The tone for the day was set by turning on to Radio Four and hearing a vicar endorsing theft from supermarkets. What could follow that? A Stagecoach rail timetable without the word "cancelled" on it? An Everton victory?
After one Premiership success since 16 December any win would have come as a thunderbolt. Which must have crossed Claus Thomsen's mind, too, because the Everton midfielder was so bewildered when his side scored his jump for joy injured his ankle, forcing his withdrawal. There was no word on the number of home supporters who swooned with the shock.
Joe Royle also had reason to be disorientated. The manager has spent the winter trying to locate plus points from minus results so it was a surprise when he did not stumble over unfamiliar words like "goal", "victory" and "points". Instead he could look forward with another alien concept: optimisim.
"You can feel the tension going," he said. "We can now try to bring players into the club on our own terms. There's no need for stop-gaps." Now or in the summer? "Both," he replied, enjoying the chance to puzzle after his long-standing role of puzzled.
In the context of the unusual outcome the goal that won this tedious match was wholly appropriate. Dave Watson has scored with his left foot before - once. The rest of the time it has acted as a prop for the gnarled and trusty right limb that has spent 17 years scaring the life out of strikers. When Duncan Ferguson headed the ball down to his captain, however, the ball could hardly have been hit more sweetly into the corner of the net.
"It was the first time we had lost the marking," Jim Smith, the Derby manager, lamented, and his defenders could hardly say the move that led to the goal had come as a surprise. Everton's predictablity has been overstated - they are just as capable of firing in crosses towards Ferguson's head from the left as well as the right - but you would have thought the visitors would have come to terms with the tactic after 78 minutes' practice.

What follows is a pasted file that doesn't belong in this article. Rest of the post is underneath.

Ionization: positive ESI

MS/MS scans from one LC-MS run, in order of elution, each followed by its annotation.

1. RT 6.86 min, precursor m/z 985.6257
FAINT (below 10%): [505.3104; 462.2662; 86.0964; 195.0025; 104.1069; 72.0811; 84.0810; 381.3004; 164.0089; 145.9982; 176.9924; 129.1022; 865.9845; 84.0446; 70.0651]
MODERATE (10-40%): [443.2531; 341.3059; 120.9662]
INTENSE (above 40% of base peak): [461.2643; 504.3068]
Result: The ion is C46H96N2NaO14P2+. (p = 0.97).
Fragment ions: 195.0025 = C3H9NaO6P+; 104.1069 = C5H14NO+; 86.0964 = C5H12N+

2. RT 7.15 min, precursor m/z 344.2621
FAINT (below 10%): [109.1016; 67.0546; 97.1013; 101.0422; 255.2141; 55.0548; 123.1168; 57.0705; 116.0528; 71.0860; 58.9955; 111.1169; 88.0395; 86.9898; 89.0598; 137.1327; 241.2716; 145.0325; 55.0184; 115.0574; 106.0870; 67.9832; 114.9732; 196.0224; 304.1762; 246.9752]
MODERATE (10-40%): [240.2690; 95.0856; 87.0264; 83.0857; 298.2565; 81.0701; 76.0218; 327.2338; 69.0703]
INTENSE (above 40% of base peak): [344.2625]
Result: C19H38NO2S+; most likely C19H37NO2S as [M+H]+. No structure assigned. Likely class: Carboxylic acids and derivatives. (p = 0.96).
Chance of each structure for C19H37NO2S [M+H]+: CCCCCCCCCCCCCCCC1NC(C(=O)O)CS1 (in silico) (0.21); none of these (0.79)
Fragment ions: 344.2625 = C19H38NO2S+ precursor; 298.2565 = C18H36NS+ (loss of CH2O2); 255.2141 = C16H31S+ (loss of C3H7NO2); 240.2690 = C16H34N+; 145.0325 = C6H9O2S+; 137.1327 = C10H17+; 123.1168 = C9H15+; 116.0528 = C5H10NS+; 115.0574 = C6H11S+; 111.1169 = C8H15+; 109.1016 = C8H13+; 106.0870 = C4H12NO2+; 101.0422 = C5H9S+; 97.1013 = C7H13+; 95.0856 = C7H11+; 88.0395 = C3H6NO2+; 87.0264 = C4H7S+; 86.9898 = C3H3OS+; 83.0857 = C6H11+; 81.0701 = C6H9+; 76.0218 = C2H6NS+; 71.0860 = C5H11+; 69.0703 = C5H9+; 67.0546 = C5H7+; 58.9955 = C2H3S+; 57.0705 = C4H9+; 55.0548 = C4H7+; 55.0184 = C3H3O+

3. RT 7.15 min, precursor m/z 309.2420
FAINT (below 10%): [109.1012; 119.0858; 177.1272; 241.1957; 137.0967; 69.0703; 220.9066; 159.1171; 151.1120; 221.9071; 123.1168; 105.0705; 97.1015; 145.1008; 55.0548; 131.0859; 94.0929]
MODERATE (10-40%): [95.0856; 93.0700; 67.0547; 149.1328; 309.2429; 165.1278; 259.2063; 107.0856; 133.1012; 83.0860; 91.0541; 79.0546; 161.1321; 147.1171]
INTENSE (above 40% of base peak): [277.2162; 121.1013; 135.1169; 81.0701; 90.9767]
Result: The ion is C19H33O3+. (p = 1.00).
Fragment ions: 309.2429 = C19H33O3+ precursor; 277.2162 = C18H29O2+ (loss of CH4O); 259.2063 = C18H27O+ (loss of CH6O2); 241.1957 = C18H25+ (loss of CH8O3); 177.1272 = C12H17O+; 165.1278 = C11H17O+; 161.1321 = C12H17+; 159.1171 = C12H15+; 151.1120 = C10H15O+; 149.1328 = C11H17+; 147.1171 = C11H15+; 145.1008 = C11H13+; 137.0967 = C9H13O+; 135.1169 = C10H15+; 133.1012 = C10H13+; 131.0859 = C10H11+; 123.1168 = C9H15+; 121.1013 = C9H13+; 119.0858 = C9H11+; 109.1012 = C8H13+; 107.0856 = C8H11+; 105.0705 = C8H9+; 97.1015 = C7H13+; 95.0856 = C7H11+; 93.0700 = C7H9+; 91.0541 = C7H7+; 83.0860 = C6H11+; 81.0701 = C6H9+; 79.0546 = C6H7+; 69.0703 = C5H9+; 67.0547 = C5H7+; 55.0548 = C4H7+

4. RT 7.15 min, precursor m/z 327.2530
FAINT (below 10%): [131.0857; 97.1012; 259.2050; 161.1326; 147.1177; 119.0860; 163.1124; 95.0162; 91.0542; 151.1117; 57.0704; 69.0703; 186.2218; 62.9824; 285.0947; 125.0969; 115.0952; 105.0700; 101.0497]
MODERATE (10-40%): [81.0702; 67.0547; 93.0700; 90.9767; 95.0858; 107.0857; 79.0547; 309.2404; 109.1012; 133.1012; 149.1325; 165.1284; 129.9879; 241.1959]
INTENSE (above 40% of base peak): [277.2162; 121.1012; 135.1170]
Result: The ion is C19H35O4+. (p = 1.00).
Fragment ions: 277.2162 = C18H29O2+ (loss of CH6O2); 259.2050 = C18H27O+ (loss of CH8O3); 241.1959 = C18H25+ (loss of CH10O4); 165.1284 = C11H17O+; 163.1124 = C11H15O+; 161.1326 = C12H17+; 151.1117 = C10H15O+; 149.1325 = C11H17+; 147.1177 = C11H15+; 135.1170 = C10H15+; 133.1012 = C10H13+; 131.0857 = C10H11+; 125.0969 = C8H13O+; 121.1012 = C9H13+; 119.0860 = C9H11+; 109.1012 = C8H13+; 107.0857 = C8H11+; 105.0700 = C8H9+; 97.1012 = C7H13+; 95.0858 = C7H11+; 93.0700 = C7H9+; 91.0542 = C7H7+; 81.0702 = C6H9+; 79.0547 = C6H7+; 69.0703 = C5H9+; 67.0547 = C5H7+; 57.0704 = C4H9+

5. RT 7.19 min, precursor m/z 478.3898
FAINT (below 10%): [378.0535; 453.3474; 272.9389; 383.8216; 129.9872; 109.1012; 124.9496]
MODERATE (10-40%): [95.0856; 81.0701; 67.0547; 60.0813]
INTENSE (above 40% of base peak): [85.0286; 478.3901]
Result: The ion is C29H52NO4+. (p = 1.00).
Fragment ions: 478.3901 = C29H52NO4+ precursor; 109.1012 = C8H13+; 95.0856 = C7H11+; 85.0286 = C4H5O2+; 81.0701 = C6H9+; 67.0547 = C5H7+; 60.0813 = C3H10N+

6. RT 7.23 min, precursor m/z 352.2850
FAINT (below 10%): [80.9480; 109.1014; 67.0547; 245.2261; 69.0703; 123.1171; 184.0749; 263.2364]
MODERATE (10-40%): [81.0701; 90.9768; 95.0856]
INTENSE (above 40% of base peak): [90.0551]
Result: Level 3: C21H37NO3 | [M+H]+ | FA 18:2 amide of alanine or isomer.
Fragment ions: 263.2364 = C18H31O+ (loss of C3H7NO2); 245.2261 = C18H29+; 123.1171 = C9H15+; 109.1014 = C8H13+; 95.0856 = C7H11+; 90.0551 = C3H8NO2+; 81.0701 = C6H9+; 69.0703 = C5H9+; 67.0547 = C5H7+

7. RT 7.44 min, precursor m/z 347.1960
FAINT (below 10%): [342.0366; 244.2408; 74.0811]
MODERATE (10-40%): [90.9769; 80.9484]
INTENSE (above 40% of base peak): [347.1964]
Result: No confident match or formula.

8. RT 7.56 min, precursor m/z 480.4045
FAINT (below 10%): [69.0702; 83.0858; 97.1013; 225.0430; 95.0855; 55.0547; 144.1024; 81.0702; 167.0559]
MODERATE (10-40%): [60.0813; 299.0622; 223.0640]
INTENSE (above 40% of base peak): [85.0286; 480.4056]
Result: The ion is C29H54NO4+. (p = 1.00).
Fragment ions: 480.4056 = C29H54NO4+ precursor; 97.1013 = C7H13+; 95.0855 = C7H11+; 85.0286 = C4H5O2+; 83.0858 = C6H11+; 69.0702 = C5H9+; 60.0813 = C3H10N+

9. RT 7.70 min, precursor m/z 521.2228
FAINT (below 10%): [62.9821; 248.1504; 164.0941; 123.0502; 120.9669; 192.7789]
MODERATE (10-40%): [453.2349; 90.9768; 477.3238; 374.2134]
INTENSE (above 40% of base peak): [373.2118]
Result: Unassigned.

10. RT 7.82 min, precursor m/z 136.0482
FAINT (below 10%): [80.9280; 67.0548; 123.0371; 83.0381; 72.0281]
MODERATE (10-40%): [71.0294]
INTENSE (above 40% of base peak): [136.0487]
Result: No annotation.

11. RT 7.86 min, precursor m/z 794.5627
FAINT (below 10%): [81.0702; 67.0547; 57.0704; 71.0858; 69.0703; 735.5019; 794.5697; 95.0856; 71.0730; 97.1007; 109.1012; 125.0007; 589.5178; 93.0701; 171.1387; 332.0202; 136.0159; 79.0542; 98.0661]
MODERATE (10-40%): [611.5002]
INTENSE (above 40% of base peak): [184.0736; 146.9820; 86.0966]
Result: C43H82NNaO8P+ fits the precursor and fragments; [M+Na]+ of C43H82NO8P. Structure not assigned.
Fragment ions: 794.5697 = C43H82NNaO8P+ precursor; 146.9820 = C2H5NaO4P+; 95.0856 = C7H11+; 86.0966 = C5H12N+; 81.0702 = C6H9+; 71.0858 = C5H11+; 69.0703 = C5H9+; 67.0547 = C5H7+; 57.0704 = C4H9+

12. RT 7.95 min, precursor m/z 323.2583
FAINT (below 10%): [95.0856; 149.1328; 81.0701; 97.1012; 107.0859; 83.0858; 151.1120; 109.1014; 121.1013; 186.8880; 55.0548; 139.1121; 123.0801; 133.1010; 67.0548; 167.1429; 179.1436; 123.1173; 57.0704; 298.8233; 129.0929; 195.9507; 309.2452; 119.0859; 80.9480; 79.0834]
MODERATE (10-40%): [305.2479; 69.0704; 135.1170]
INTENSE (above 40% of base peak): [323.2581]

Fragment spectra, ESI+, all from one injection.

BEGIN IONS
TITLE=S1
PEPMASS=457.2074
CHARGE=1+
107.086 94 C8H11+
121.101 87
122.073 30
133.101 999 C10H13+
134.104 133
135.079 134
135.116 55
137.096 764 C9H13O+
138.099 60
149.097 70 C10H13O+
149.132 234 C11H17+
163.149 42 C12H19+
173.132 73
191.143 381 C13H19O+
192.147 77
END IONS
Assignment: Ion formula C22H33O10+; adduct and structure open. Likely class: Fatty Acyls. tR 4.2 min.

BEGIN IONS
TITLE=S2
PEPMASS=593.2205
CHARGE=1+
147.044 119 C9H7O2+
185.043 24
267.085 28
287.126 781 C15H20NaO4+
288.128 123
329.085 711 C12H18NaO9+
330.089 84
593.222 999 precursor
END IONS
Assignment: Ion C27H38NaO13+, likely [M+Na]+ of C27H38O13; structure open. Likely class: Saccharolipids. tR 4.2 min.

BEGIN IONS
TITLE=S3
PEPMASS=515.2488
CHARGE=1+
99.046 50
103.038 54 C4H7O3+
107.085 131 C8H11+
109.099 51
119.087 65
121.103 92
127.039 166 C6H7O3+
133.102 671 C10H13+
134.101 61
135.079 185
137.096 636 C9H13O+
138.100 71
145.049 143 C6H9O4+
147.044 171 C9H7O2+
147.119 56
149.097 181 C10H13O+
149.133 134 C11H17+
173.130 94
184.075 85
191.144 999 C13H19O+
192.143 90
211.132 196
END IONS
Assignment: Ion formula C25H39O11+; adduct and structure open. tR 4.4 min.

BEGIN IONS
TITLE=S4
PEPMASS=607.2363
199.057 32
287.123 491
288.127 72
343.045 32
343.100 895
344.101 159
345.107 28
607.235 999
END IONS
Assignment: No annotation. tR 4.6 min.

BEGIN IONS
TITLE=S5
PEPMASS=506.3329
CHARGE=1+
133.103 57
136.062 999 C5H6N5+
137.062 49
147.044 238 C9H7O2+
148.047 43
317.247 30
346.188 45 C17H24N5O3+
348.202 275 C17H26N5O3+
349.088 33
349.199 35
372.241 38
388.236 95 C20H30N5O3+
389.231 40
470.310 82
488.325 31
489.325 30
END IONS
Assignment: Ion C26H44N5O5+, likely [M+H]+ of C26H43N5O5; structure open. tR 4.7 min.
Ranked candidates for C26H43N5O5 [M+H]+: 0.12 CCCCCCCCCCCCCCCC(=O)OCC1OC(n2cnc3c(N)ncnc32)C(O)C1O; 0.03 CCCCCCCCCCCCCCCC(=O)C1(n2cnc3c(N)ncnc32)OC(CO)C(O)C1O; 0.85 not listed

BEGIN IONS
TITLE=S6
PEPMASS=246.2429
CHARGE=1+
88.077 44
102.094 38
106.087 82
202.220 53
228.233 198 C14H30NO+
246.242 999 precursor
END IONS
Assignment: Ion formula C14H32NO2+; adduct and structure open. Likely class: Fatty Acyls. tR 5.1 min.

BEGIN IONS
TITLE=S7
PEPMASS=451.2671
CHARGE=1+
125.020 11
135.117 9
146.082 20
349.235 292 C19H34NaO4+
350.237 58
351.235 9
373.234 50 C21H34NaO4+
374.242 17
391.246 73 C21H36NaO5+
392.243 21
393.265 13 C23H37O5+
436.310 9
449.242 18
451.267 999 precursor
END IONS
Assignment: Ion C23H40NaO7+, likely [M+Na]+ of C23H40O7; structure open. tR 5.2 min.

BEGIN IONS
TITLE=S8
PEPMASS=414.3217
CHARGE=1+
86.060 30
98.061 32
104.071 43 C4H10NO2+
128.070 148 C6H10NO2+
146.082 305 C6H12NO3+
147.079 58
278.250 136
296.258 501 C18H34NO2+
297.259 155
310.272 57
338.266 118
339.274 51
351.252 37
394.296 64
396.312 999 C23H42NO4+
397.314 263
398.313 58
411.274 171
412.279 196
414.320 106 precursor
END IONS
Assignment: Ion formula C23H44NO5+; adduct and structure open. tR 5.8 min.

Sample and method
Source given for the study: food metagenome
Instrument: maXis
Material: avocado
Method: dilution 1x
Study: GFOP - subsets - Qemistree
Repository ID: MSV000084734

Think again. As Smith will have to as he weighs up his pursuit of a safety target of 39 points. "Five of our remaining eight games are at home," he said, "and that's going to be our security. We have to get the two results we need there."
Which should be no problem if Aljosa Asanovic deigns to throw himself into the fray with the same enthusiasm he flings his hands in the air in despair at his colleagues' shortcomings. The Croat was, by some distance, the most gifted player at Goodison but the energy he generated on Saturday would not have powered a torch.
Moody, petulant, lazy; take your pick to describe him. Overseas imports have discarded the "Johnny Foreigner" prejudices that proclaim they will not perform when the going gets tough. Asanovic, however, might be the exception that proves the rule on this showing.
Goals: Watson (78) 1-0.
Everton (3-4-1-2): Southall; Short, Watson, Unsworth; Barrett, Parkinson, Thomsen (Hottiger, 80), Phelan; Barmby; Ferguson, Branch (Stuart, h-t). Substitutes not used: Rideout, Dunne, Gerrard (gk).
Derby County (3-5-1-1): Taylor; Laursen, McGrath (Carbon, 88), Rowett; Carsley (Simpson, 84), Dailly, Trollope, D Powell, C Powell; Asanovic; Ward. Substitutes not used: Flynn, Wright, Hoult (gk).
Referee: G Barber (Surrey).
Bookings: Everton: Watson, Short; Derby: Rowett, Dailly.
Man of the match: Barmby.
Attendance: 32,140.Reuse content